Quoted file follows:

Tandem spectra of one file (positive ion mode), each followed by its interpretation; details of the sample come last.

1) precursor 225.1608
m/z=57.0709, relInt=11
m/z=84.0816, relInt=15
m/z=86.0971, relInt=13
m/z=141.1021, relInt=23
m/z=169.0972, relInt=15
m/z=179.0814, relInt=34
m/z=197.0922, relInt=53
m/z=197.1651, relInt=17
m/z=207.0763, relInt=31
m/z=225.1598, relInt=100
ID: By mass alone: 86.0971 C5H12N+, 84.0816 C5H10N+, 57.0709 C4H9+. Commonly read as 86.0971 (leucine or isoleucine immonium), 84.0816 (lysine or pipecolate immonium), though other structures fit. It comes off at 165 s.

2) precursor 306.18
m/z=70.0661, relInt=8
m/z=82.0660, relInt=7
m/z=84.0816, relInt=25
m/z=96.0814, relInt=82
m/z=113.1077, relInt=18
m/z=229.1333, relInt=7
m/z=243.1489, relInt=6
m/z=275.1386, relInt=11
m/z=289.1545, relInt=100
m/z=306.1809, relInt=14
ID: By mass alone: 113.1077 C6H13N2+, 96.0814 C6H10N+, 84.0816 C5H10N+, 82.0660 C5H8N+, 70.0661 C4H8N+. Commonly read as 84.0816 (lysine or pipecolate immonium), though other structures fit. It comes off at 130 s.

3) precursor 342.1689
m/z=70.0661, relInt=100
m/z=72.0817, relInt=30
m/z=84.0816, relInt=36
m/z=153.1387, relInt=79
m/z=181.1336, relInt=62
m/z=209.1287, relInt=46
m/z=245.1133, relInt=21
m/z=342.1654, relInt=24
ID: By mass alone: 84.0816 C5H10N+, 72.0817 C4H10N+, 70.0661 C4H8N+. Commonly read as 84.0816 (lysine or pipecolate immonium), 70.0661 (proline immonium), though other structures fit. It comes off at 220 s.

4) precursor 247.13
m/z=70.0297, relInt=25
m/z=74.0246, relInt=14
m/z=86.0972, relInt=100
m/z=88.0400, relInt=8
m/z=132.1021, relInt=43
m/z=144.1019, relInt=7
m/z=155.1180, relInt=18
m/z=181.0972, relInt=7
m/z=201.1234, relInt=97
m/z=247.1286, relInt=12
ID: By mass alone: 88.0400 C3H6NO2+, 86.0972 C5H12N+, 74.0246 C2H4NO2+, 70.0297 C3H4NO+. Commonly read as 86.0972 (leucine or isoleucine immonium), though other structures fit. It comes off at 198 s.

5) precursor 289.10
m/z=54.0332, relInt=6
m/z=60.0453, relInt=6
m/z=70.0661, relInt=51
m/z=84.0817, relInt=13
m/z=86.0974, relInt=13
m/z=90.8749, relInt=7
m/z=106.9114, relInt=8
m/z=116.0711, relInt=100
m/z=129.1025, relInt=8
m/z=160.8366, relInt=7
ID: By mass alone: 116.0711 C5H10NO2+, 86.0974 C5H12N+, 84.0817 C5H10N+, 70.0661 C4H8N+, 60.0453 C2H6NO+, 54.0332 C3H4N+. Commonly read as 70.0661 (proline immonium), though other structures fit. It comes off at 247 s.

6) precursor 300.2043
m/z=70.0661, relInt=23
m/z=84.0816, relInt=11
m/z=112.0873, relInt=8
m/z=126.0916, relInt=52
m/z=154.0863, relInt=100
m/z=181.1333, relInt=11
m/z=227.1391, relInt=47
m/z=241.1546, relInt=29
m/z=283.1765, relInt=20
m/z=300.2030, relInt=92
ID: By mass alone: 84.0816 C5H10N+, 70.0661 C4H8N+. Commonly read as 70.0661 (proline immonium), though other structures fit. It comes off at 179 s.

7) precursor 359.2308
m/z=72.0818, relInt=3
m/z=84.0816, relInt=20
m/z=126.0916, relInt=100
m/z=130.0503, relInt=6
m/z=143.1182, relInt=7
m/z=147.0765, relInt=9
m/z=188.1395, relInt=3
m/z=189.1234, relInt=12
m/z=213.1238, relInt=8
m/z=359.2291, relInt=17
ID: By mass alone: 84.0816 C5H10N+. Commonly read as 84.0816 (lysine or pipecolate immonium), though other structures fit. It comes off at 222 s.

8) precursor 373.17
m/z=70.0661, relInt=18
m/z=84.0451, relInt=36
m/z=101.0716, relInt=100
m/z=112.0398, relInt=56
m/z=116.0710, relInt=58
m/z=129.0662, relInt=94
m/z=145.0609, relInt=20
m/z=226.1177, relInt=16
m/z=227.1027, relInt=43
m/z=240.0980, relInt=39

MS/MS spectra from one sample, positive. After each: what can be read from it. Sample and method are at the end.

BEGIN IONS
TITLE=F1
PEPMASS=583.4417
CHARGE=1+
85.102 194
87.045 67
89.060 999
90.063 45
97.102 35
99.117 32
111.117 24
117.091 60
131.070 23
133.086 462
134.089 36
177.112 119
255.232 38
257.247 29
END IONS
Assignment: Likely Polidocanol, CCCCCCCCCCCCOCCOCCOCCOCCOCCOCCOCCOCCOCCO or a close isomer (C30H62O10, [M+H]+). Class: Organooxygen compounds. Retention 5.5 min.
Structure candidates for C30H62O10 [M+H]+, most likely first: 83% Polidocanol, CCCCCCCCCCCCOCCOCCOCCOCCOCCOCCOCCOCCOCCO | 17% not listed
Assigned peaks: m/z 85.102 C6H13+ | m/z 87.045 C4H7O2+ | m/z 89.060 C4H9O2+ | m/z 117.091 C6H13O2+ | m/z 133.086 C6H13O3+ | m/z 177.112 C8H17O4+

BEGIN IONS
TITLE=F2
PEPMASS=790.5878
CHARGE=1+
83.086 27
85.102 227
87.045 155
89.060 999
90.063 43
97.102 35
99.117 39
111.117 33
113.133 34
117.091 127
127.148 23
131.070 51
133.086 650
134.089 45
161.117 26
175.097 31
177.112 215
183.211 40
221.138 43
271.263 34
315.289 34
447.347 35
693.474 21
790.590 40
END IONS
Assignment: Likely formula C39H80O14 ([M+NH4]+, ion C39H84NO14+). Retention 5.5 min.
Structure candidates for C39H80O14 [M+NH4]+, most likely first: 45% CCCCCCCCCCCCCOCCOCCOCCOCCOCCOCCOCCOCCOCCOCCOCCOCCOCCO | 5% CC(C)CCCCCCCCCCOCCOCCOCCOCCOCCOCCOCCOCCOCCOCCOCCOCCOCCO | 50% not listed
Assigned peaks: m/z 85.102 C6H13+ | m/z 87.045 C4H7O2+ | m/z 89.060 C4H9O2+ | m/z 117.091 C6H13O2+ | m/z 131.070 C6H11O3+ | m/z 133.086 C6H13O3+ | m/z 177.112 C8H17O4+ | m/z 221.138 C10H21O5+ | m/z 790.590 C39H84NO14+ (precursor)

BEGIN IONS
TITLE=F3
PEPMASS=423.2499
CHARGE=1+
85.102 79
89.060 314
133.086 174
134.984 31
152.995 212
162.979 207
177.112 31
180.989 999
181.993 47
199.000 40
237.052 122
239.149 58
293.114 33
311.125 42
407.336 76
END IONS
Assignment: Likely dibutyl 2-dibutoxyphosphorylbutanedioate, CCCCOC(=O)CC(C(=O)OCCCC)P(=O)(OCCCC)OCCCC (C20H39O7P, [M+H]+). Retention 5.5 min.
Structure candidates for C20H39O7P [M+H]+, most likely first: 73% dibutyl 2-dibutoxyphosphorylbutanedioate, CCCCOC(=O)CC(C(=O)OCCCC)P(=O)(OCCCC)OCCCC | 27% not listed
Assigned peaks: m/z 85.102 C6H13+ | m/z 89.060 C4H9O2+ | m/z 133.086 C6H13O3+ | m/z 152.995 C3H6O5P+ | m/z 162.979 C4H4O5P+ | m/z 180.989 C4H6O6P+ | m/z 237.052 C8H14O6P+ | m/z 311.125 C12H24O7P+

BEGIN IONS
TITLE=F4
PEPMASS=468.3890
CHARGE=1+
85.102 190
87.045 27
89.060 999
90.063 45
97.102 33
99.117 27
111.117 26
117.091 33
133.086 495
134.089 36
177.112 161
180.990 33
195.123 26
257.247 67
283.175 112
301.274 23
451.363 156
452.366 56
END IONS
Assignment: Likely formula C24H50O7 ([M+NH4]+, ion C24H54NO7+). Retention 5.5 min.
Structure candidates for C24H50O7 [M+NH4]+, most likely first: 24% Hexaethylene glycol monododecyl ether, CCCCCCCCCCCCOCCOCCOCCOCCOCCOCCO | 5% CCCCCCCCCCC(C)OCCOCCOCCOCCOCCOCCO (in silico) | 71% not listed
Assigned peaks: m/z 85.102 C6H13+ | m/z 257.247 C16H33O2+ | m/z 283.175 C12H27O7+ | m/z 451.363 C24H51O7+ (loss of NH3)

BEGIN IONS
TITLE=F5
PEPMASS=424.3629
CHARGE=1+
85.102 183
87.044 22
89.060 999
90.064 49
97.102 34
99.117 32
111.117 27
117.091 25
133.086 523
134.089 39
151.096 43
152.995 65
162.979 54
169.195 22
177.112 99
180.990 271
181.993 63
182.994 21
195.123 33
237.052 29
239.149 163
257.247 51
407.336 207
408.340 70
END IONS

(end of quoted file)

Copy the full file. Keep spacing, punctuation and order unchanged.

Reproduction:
Tandem spectra of one file (positive ion mode), each followed by its interpretation; details of the sample come last.

1) precursor 225.1608
m/z=57.0709, relInt=11
m/z=84.0816, relInt=15
m/z=86.0971, relInt=13
m/z=141.1021, relInt=23
m/z=169.0972, relInt=15
m/z=179.0814, relInt=34
m/z=197.0922, relInt=53
m/z=197.1651, relInt=17
m/z=207.0763, relInt=31
m/z=225.1598, relInt=100
ID: By mass alone: 86.0971 C5H12N+, 84.0816 C5H10N+, 57.0709 C4H9+. Commonly read as 86.0971 (leucine or isoleucine immonium), 84.0816 (lysine or pipecolate immonium), though other structures fit. It comes off at 165 s.

2) precursor 306.18
m/z=70.0661, relInt=8
m/z=82.0660, relInt=7
m/z=84.0816, relInt=25
m/z=96.0814, relInt=82
m/z=113.1077, relInt=18
m/z=229.1333, relInt=7
m/z=243.1489, relInt=6
m/z=275.1386, relInt=11
m/z=289.1545, relInt=100
m/z=306.1809, relInt=14
ID: By mass alone: 113.1077 C6H13N2+, 96.0814 C6H10N+, 84.0816 C5H10N+, 82.0660 C5H8N+, 70.0661 C4H8N+. Commonly read as 84.0816 (lysine or pipecolate immonium), though other structures fit. It comes off at 130 s.

3) precursor 342.1689
m/z=70.0661, relInt=100
m/z=72.0817, relInt=30
m/z=84.0816, relInt=36
m/z=153.1387, relInt=79
m/z=181.1336, relInt=62
m/z=209.1287, relInt=46
m/z=245.1133, relInt=21
m/z=342.1654, relInt=24
ID: By mass alone: 84.0816 C5H10N+, 72.0817 C4H10N+, 70.0661 C4H8N+. Commonly read as 84.0816 (lysine or pipecolate immonium), 70.0661 (proline immonium), though other structures fit. It comes off at 220 s.

4) precursor 247.13
m/z=70.0297, relInt=25
m/z=74.0246, relInt=14
m/z=86.0972, relInt=100
m/z=88.0400, relInt=8
m/z=132.1021, relInt=43
m/z=144.1019, relInt=7
m/z=155.1180, relInt=18
m/z=181.0972, relInt=7
m/z=201.1234, relInt=97
m/z=247.1286, relInt=12
ID: By mass alone: 88.0400 C3H6NO2+, 86.0972 C5H12N+, 74.0246 C2H4NO2+, 70.0297 C3H4NO+. Commonly read as 86.0972 (leucine or isoleucine immonium), though other structures fit. It comes off at 198 s.

5) precursor 289.10
m/z=54.0332, relInt=6
m/z=60.0453, relInt=6
m/z=70.0661, relInt=51
m/z=84.0817, relInt=13
m/z=86.0974, relInt=13
m/z=90.8749, relInt=7
m/z=106.9114, relInt=8
m/z=116.0711, relInt=100
m/z=129.1025, relInt=8
m/z=160.8366, relInt=7
ID: By mass alone: 116.0711 C5H10NO2+, 86.0974 C5H12N+, 84.0817 C5H10N+, 70.0661 C4H8N+, 60.0453 C2H6NO+, 54.0332 C3H4N+. Commonly read as 70.0661 (proline immonium), though other structures fit. It comes off at 247 s.

6) precursor 300.2043
m/z=70.0661, relInt=23
m/z=84.0816, relInt=11
m/z=112.0873, relInt=8
m/z=126.0916, relInt=52
m/z=154.0863, relInt=100
m/z=181.1333, relInt=11
m/z=227.1391, relInt=47
m/z=241.1546, relInt=29
m/z=283.1765, relInt=20
m/z=300.2030, relInt=92
ID: By mass alone: 84.0816 C5H10N+, 70.0661 C4H8N+. Commonly read as 70.0661 (proline immonium), though other structures fit. It comes off at 179 s.

7) precursor 359.2308
m/z=72.0818, relInt=3
m/z=84.0816, relInt=20
m/z=126.0916, relInt=100
m/z=130.0503, relInt=6
m/z=143.1182, relInt=7
m/z=147.0765, relInt=9
m/z=188.1395, relInt=3
m/z=189.1234, relInt=12
m/z=213.1238, relInt=8
m/z=359.2291, relInt=17
ID: By mass alone: 84.0816 C5H10N+. Commonly read as 84.0816 (lysine or pipecolate immonium), though other structures fit. It comes off at 222 s.

8) precursor 373.17
m/z=70.0661, relInt=18
m/z=84.0451, relInt=36
m/z=101.0716, relInt=100
m/z=112.0398, relInt=56
m/z=116.0710, relInt=58
m/z=129.0662, relInt=94
m/z=145.0609, relInt=20
m/z=226.1177, relInt=16
m/z=227.1027, relInt=43
m/z=240.0980, relInt=39

MS/MS spectra from one sample, positive. After each: what can be read from it. Sample and method are at the end.

BEGIN IONS
TITLE=F1
PEPMASS=583.4417
CHARGE=1+
85.102 194
87.045 67
89.060 999
90.063 45
97.102 35
99.117 32
111.117 24
117.091 60
131.070 23
133.086 462
134.089 36
177.112 119
255.232 38
257.247 29
END IONS
Assignment: Likely Polidocanol, CCCCCCCCCCCCOCCOCCOCCOCCOCCOCCOCCOCCOCCO or a close isomer (C30H62O10, [M+H]+). Class: Organooxygen compounds. Retention 5.5 min.
Structure candidates for C30H62O10 [M+H]+, most likely first: 83% Polidocanol, CCCCCCCCCCCCOCCOCCOCCOCCOCCOCCOCCOCCOCCO | 17% not listed
Assigned peaks: m/z 85.102 C6H13+ | m/z 87.045 C4H7O2+ | m/z 89.060 C4H9O2+ | m/z 117.091 C6H13O2+ | m/z 133.086 C6H13O3+ | m/z 177.112 C8H17O4+

BEGIN IONS
TITLE=F2
PEPMASS=790.5878
CHARGE=1+
83.086 27
85.102 227
87.045 155
89.060 999
90.063 43
97.102 35
99.117 39
111.117 33
113.133 34
117.091 127
127.148 23
131.070 51
133.086 650
134.089 45
161.117 26
175.097 31
177.112 215
183.211 40
221.138 43
271.263 34
315.289 34
447.347 35
693.474 21
790.590 40
END IONS
Assignment: Likely formula C39H80O14 ([M+NH4]+, ion C39H84NO14+). Retention 5.5 min.
Structure candidates for C39H80O14 [M+NH4]+, most likely first: 45% CCCCCCCCCCCCCOCCOCCOCCOCCOCCOCCOCCOCCOCCOCCOCCOCCOCCO | 5% CC(C)CCCCCCCCCCOCCOCCOCCOCCOCCOCCOCCOCCOCCOCCOCCOCCOCCO | 50% not listed
Assigned peaks: m/z 85.102 C6H13+ | m/z 87.045 C4H7O2+ | m/z 89.060 C4H9O2+ | m/z 117.091 C6H13O2+ | m/z 131.070 C6H11O3+ | m/z 133.086 C6H13O3+ | m/z 177.112 C8H17O4+ | m/z 221.138 C10H21O5+ | m/z 790.590 C39H84NO14+ (precursor)

BEGIN IONS
TITLE=F3
PEPMASS=423.2499
CHARGE=1+
85.102 79
89.060 314
133.086 174
134.984 31
152.995 212
162.979 207
177.112 31
180.989 999
181.993 47
199.000 40
237.052 122
239.149 58
293.114 33
311.125 42
407.336 76
END IONS
Assignment: Likely dibutyl 2-dibutoxyphosphorylbutanedioate, CCCCOC(=O)CC(C(=O)OCCCC)P(=O)(OCCCC)OCCCC (C20H39O7P, [M+H]+). Retention 5.5 min.
Structure candidates for C20H39O7P [M+H]+, most likely first: 73% dibutyl 2-dibutoxyphosphorylbutanedioate, CCCCOC(=O)CC(C(=O)OCCCC)P(=O)(OCCCC)OCCCC | 27% not listed
Assigned peaks: m/z 85.102 C6H13+ | m/z 89.060 C4H9O2+ | m/z 133.086 C6H13O3+ | m/z 152.995 C3H6O5P+ | m/z 162.979 C4H4O5P+ | m/z 180.989 C4H6O6P+ | m/z 237.052 C8H14O6P+ | m/z 311.125 C12H24O7P+

BEGIN IONS
TITLE=F4
PEPMASS=468.3890
CHARGE=1+
85.102 190
87.045 27
89.060 999
90.063 45
97.102 33
99.117 27
111.117 26
117.091 33
133.086 495
134.089 36
177.112 161
180.990 33
195.123 26
257.247 67
283.175 112
301.274 23
451.363 156
452.366 56
END IONS
Assignment: Likely formula C24H50O7 ([M+NH4]+, ion C24H54NO7+). Retention 5.5 min.
Structure candidates for C24H50O7 [M+NH4]+, most likely first: 24% Hexaethylene glycol monododecyl ether, CCCCCCCCCCCCOCCOCCOCCOCCOCCOCCO | 5% CCCCCCCCCCC(C)OCCOCCOCCOCCOCCOCCO (in silico) | 71% not listed
Assigned peaks: m/z 85.102 C6H13+ | m/z 257.247 C16H33O2+ | m/z 283.175 C12H27O7+ | m/z 451.363 C24H51O7+ (loss of NH3)

BEGIN IONS
TITLE=F5
PEPMASS=424.3629
CHARGE=1+
85.102 183
87.044 22
89.060 999
90.064 49
97.102 34
99.117 32
111.117 27
117.091 25
133.086 523
134.089 39
151.096 43
152.995 65
162.979 54
169.195 22
177.112 99
180.990 271
181.993 63
182.994 21
195.123 33
237.052 29
239.149 163
257.247 51
407.336 207
408.340 70
END IONS